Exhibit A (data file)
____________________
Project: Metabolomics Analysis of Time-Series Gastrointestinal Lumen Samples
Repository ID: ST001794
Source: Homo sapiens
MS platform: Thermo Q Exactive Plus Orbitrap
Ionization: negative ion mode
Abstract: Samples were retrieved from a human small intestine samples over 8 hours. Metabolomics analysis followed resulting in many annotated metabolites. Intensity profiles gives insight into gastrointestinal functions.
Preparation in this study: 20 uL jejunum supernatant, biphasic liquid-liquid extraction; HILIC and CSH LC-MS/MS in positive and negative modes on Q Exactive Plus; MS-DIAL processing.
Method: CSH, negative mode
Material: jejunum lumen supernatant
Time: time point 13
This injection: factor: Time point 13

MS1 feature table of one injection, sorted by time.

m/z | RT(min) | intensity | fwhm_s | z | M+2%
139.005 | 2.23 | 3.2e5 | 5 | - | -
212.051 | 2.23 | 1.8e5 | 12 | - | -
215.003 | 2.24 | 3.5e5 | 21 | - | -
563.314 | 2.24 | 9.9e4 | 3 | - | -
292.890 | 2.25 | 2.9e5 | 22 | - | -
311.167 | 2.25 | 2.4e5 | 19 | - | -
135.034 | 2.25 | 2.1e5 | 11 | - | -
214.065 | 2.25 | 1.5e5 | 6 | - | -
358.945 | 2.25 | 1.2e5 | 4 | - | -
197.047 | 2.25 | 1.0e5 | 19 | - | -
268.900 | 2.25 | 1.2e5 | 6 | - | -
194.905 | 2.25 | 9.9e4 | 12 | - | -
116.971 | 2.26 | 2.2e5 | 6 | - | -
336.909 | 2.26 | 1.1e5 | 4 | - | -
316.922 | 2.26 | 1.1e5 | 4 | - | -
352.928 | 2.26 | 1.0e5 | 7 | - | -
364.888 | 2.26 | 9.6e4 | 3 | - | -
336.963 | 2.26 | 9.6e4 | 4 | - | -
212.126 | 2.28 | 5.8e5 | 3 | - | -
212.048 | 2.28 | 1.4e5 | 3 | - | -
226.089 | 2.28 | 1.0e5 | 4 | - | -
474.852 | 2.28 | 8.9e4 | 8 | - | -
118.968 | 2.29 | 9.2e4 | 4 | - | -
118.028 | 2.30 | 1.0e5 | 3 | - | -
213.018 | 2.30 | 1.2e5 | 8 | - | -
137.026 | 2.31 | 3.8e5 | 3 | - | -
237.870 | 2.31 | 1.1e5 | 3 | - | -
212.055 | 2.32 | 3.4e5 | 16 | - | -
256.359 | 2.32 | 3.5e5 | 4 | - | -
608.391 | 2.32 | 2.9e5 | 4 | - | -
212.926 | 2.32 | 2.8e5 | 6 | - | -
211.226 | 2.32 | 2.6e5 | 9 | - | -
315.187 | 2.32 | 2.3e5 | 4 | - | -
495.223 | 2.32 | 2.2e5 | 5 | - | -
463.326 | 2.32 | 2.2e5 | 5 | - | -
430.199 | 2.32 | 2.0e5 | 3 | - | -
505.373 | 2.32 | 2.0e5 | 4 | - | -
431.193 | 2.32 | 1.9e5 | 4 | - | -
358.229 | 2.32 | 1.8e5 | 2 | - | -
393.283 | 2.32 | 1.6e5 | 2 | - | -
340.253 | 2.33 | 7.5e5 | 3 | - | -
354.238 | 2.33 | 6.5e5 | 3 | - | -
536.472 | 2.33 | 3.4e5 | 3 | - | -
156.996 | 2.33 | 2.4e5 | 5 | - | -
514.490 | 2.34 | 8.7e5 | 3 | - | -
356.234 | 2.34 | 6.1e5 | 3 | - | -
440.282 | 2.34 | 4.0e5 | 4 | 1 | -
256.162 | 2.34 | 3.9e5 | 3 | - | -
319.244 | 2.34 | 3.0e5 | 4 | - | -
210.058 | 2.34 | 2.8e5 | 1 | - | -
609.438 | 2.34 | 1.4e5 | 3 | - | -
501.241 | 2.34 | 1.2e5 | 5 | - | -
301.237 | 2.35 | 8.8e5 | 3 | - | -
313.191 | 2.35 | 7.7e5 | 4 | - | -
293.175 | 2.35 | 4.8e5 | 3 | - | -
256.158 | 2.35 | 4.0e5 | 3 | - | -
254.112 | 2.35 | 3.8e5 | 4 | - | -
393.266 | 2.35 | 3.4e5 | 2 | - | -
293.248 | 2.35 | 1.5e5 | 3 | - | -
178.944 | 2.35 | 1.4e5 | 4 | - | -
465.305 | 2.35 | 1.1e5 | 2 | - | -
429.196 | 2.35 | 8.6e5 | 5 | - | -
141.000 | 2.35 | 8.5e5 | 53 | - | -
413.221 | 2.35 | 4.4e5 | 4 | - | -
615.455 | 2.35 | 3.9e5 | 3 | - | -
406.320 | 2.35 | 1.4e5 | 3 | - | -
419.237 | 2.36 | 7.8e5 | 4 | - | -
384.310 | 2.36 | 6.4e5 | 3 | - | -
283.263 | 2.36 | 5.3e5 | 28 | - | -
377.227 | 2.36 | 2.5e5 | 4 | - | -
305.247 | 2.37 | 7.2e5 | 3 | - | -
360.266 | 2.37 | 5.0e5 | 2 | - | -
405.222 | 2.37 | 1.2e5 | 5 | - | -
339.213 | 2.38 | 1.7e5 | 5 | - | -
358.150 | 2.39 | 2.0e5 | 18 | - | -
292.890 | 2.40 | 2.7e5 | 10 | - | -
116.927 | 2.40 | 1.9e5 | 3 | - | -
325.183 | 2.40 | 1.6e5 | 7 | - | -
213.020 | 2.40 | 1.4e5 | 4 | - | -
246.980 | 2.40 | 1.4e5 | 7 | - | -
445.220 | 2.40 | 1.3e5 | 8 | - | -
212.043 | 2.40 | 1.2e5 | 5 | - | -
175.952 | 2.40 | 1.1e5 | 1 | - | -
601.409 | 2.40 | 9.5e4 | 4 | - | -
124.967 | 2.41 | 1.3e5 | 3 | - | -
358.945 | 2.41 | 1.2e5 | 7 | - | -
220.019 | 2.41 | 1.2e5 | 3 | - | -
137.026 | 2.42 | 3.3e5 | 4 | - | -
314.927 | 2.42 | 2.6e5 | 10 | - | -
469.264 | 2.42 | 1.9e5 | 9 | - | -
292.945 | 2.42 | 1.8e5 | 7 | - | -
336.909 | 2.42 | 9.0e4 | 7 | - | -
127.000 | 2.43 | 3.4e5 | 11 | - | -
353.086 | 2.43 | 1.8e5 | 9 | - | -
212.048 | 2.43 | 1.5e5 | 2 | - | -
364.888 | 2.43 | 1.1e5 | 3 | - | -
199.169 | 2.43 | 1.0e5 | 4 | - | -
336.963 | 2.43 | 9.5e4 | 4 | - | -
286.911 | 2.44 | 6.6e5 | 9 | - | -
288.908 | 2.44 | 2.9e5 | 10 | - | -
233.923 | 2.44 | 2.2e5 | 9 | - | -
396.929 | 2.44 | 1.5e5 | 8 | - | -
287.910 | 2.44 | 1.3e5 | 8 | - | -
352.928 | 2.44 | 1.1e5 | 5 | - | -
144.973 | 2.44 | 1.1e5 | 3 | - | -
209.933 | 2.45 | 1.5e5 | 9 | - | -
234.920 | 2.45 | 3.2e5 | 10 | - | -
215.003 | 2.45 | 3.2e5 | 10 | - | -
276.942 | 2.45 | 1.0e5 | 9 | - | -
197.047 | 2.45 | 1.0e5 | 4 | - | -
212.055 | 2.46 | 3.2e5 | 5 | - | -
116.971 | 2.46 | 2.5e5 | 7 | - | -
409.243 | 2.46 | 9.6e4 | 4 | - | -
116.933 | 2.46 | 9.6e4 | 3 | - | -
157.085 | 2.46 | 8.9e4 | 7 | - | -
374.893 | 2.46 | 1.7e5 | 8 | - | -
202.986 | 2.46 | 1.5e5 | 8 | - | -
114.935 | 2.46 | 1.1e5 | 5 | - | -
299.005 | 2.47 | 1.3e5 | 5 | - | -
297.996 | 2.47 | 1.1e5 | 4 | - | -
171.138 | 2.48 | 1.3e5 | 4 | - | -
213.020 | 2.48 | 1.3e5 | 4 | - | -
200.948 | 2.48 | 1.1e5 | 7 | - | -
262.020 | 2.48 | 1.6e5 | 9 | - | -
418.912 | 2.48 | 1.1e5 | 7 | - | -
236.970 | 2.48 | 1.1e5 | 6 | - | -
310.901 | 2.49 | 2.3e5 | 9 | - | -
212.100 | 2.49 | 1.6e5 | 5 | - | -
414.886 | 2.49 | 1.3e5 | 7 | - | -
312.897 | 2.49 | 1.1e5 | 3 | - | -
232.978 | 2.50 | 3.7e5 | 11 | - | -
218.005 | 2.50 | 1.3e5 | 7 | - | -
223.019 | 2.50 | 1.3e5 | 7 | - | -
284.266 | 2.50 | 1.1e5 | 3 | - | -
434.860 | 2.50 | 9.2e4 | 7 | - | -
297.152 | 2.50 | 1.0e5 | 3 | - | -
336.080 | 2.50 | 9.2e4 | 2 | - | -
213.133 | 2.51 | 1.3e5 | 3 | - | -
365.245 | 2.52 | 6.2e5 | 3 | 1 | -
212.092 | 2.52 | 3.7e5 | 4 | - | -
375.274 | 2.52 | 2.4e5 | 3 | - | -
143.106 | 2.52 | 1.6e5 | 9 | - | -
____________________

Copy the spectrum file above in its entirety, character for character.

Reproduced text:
Project: Metabolomics Analysis of Time-Series Gastrointestinal Lumen Samples
Repository ID: ST001794
Source: Homo sapiens
MS platform: Thermo Q Exactive Plus Orbitrap
Ionization: negative ion mode
Abstract: Samples were retrieved from a human small intestine samples over 8 hours. Metabolomics analysis followed resulting in many annotated metabolites. Intensity profiles gives insight into gastrointestinal functions.
Preparation in this study: 20 uL jejunum supernatant, biphasic liquid-liquid extraction; HILIC and CSH LC-MS/MS in positive and negative modes on Q Exactive Plus; MS-DIAL processing.
Method: CSH, negative mode
Material: jejunum lumen supernatant
Time: time point 13
This injection: factor: Time point 13

MS1 feature table of one injection, sorted by time.

m/z | RT(min) | intensity | fwhm_s | z | M+2%
139.005 | 2.23 | 3.2e5 | 5 | - | -
212.051 | 2.23 | 1.8e5 | 12 | - | -
215.003 | 2.24 | 3.5e5 | 21 | - | -
563.314 | 2.24 | 9.9e4 | 3 | - | -
292.890 | 2.25 | 2.9e5 | 22 | - | -
311.167 | 2.25 | 2.4e5 | 19 | - | -
135.034 | 2.25 | 2.1e5 | 11 | - | -
214.065 | 2.25 | 1.5e5 | 6 | - | -
358.945 | 2.25 | 1.2e5 | 4 | - | -
197.047 | 2.25 | 1.0e5 | 19 | - | -
268.900 | 2.25 | 1.2e5 | 6 | - | -
194.905 | 2.25 | 9.9e4 | 12 | - | -
116.971 | 2.26 | 2.2e5 | 6 | - | -
336.909 | 2.26 | 1.1e5 | 4 | - | -
316.922 | 2.26 | 1.1e5 | 4 | - | -
352.928 | 2.26 | 1.0e5 | 7 | - | -
364.888 | 2.26 | 9.6e4 | 3 | - | -
336.963 | 2.26 | 9.6e4 | 4 | - | -
212.126 | 2.28 | 5.8e5 | 3 | - | -
212.048 | 2.28 | 1.4e5 | 3 | - | -
226.089 | 2.28 | 1.0e5 | 4 | - | -
474.852 | 2.28 | 8.9e4 | 8 | - | -
118.968 | 2.29 | 9.2e4 | 4 | - | -
118.028 | 2.30 | 1.0e5 | 3 | - | -
213.018 | 2.30 | 1.2e5 | 8 | - | -
137.026 | 2.31 | 3.8e5 | 3 | - | -
237.870 | 2.31 | 1.1e5 | 3 | - | -
212.055 | 2.32 | 3.4e5 | 16 | - | -
256.359 | 2.32 | 3.5e5 | 4 | - | -
608.391 | 2.32 | 2.9e5 | 4 | - | -
212.926 | 2.32 | 2.8e5 | 6 | - | -
211.226 | 2.32 | 2.6e5 | 9 | - | -
315.187 | 2.32 | 2.3e5 | 4 | - | -
495.223 | 2.32 | 2.2e5 | 5 | - | -
463.326 | 2.32 | 2.2e5 | 5 | - | -
430.199 | 2.32 | 2.0e5 | 3 | - | -
505.373 | 2.32 | 2.0e5 | 4 | - | -
431.193 | 2.32 | 1.9e5 | 4 | - | -
358.229 | 2.32 | 1.8e5 | 2 | - | -
393.283 | 2.32 | 1.6e5 | 2 | - | -
340.253 | 2.33 | 7.5e5 | 3 | - | -
354.238 | 2.33 | 6.5e5 | 3 | - | -
536.472 | 2.33 | 3.4e5 | 3 | - | -
156.996 | 2.33 | 2.4e5 | 5 | - | -
514.490 | 2.34 | 8.7e5 | 3 | - | -
356.234 | 2.34 | 6.1e5 | 3 | - | -
440.282 | 2.34 | 4.0e5 | 4 | 1 | -
256.162 | 2.34 | 3.9e5 | 3 | - | -
319.244 | 2.34 | 3.0e5 | 4 | - | -
210.058 | 2.34 | 2.8e5 | 1 | - | -
609.438 | 2.34 | 1.4e5 | 3 | - | -
501.241 | 2.34 | 1.2e5 | 5 | - | -
301.237 | 2.35 | 8.8e5 | 3 | - | -
313.191 | 2.35 | 7.7e5 | 4 | - | -
293.175 | 2.35 | 4.8e5 | 3 | - | -
256.158 | 2.35 | 4.0e5 | 3 | - | -
254.112 | 2.35 | 3.8e5 | 4 | - | -
393.266 | 2.35 | 3.4e5 | 2 | - | -
293.248 | 2.35 | 1.5e5 | 3 | - | -
178.944 | 2.35 | 1.4e5 | 4 | - | -
465.305 | 2.35 | 1.1e5 | 2 | - | -
429.196 | 2.35 | 8.6e5 | 5 | - | -
141.000 | 2.35 | 8.5e5 | 53 | - | -
413.221 | 2.35 | 4.4e5 | 4 | - | -
615.455 | 2.35 | 3.9e5 | 3 | - | -
406.320 | 2.35 | 1.4e5 | 3 | - | -
419.237 | 2.36 | 7.8e5 | 4 | - | -
384.310 | 2.36 | 6.4e5 | 3 | - | -
283.263 | 2.36 | 5.3e5 | 28 | - | -
377.227 | 2.36 | 2.5e5 | 4 | - | -
305.247 | 2.37 | 7.2e5 | 3 | - | -
360.266 | 2.37 | 5.0e5 | 2 | - | -
405.222 | 2.37 | 1.2e5 | 5 | - | -
339.213 | 2.38 | 1.7e5 | 5 | - | -
358.150 | 2.39 | 2.0e5 | 18 | - | -
292.890 | 2.40 | 2.7e5 | 10 | - | -
116.927 | 2.40 | 1.9e5 | 3 | - | -
325.183 | 2.40 | 1.6e5 | 7 | - | -
213.020 | 2.40 | 1.4e5 | 4 | - | -
246.980 | 2.40 | 1.4e5 | 7 | - | -
445.220 | 2.40 | 1.3e5 | 8 | - | -
212.043 | 2.40 | 1.2e5 | 5 | - | -
175.952 | 2.40 | 1.1e5 | 1 | - | -
601.409 | 2.40 | 9.5e4 | 4 | - | -
124.967 | 2.41 | 1.3e5 | 3 | - | -
358.945 | 2.41 | 1.2e5 | 7 | - | -
220.019 | 2.41 | 1.2e5 | 3 | - | -
137.026 | 2.42 | 3.3e5 | 4 | - | -
314.927 | 2.42 | 2.6e5 | 10 | - | -
469.264 | 2.42 | 1.9e5 | 9 | - | -
292.945 | 2.42 | 1.8e5 | 7 | - | -
336.909 | 2.42 | 9.0e4 | 7 | - | -
127.000 | 2.43 | 3.4e5 | 11 | - | -
353.086 | 2.43 | 1.8e5 | 9 | - | -
212.048 | 2.43 | 1.5e5 | 2 | - | -
364.888 | 2.43 | 1.1e5 | 3 | - | -
199.169 | 2.43 | 1.0e5 | 4 | - | -
336.963 | 2.43 | 9.5e4 | 4 | - | -
286.911 | 2.44 | 6.6e5 | 9 | - | -
288.908 | 2.44 | 2.9e5 | 10 | - | -
233.923 | 2.44 | 2.2e5 | 9 | - | -
396.929 | 2.44 | 1.5e5 | 8 | - | -
287.910 | 2.44 | 1.3e5 | 8 | - | -
352.928 | 2.44 | 1.1e5 | 5 | - | -
144.973 | 2.44 | 1.1e5 | 3 | - | -
209.933 | 2.45 | 1.5e5 | 9 | - | -
234.920 | 2.45 | 3.2e5 | 10 | - | -
215.003 | 2.45 | 3.2e5 | 10 | - | -
276.942 | 2.45 | 1.0e5 | 9 | - | -
197.047 | 2.45 | 1.0e5 | 4 | - | -
212.055 | 2.46 | 3.2e5 | 5 | - | -
116.971 | 2.46 | 2.5e5 | 7 | - | -
409.243 | 2.46 | 9.6e4 | 4 | - | -
116.933 | 2.46 | 9.6e4 | 3 | - | -
157.085 | 2.46 | 8.9e4 | 7 | - | -
374.893 | 2.46 | 1.7e5 | 8 | - | -
202.986 | 2.46 | 1.5e5 | 8 | - | -
114.935 | 2.46 | 1.1e5 | 5 | - | -
299.005 | 2.47 | 1.3e5 | 5 | - | -
297.996 | 2.47 | 1.1e5 | 4 | - | -
171.138 | 2.48 | 1.3e5 | 4 | - | -
213.020 | 2.48 | 1.3e5 | 4 | - | -
200.948 | 2.48 | 1.1e5 | 7 | - | -
262.020 | 2.48 | 1.6e5 | 9 | - | -
418.912 | 2.48 | 1.1e5 | 7 | - | -
236.970 | 2.48 | 1.1e5 | 6 | - | -
310.901 | 2.49 | 2.3e5 | 9 | - | -
212.100 | 2.49 | 1.6e5 | 5 | - | -
414.886 | 2.49 | 1.3e5 | 7 | - | -
312.897 | 2.49 | 1.1e5 | 3 | - | -
232.978 | 2.50 | 3.7e5 | 11 | - | -
218.005 | 2.50 | 1.3e5 | 7 | - | -
223.019 | 2.50 | 1.3e5 | 7 | - | -
284.266 | 2.50 | 1.1e5 | 3 | - | -
434.860 | 2.50 | 9.2e4 | 7 | - | -
297.152 | 2.50 | 1.0e5 | 3 | - | -
336.080 | 2.50 | 9.2e4 | 2 | - | -
213.133 | 2.51 | 1.3e5 | 3 | - | -
365.245 | 2.52 | 6.2e5 | 3 | 1 | -
212.092 | 2.52 | 3.7e5 | 4 | - | -
375.274 | 2.52 | 2.4e5 | 3 | - | -
143.106 | 2.52 | 1.6e5 | 9 | - | -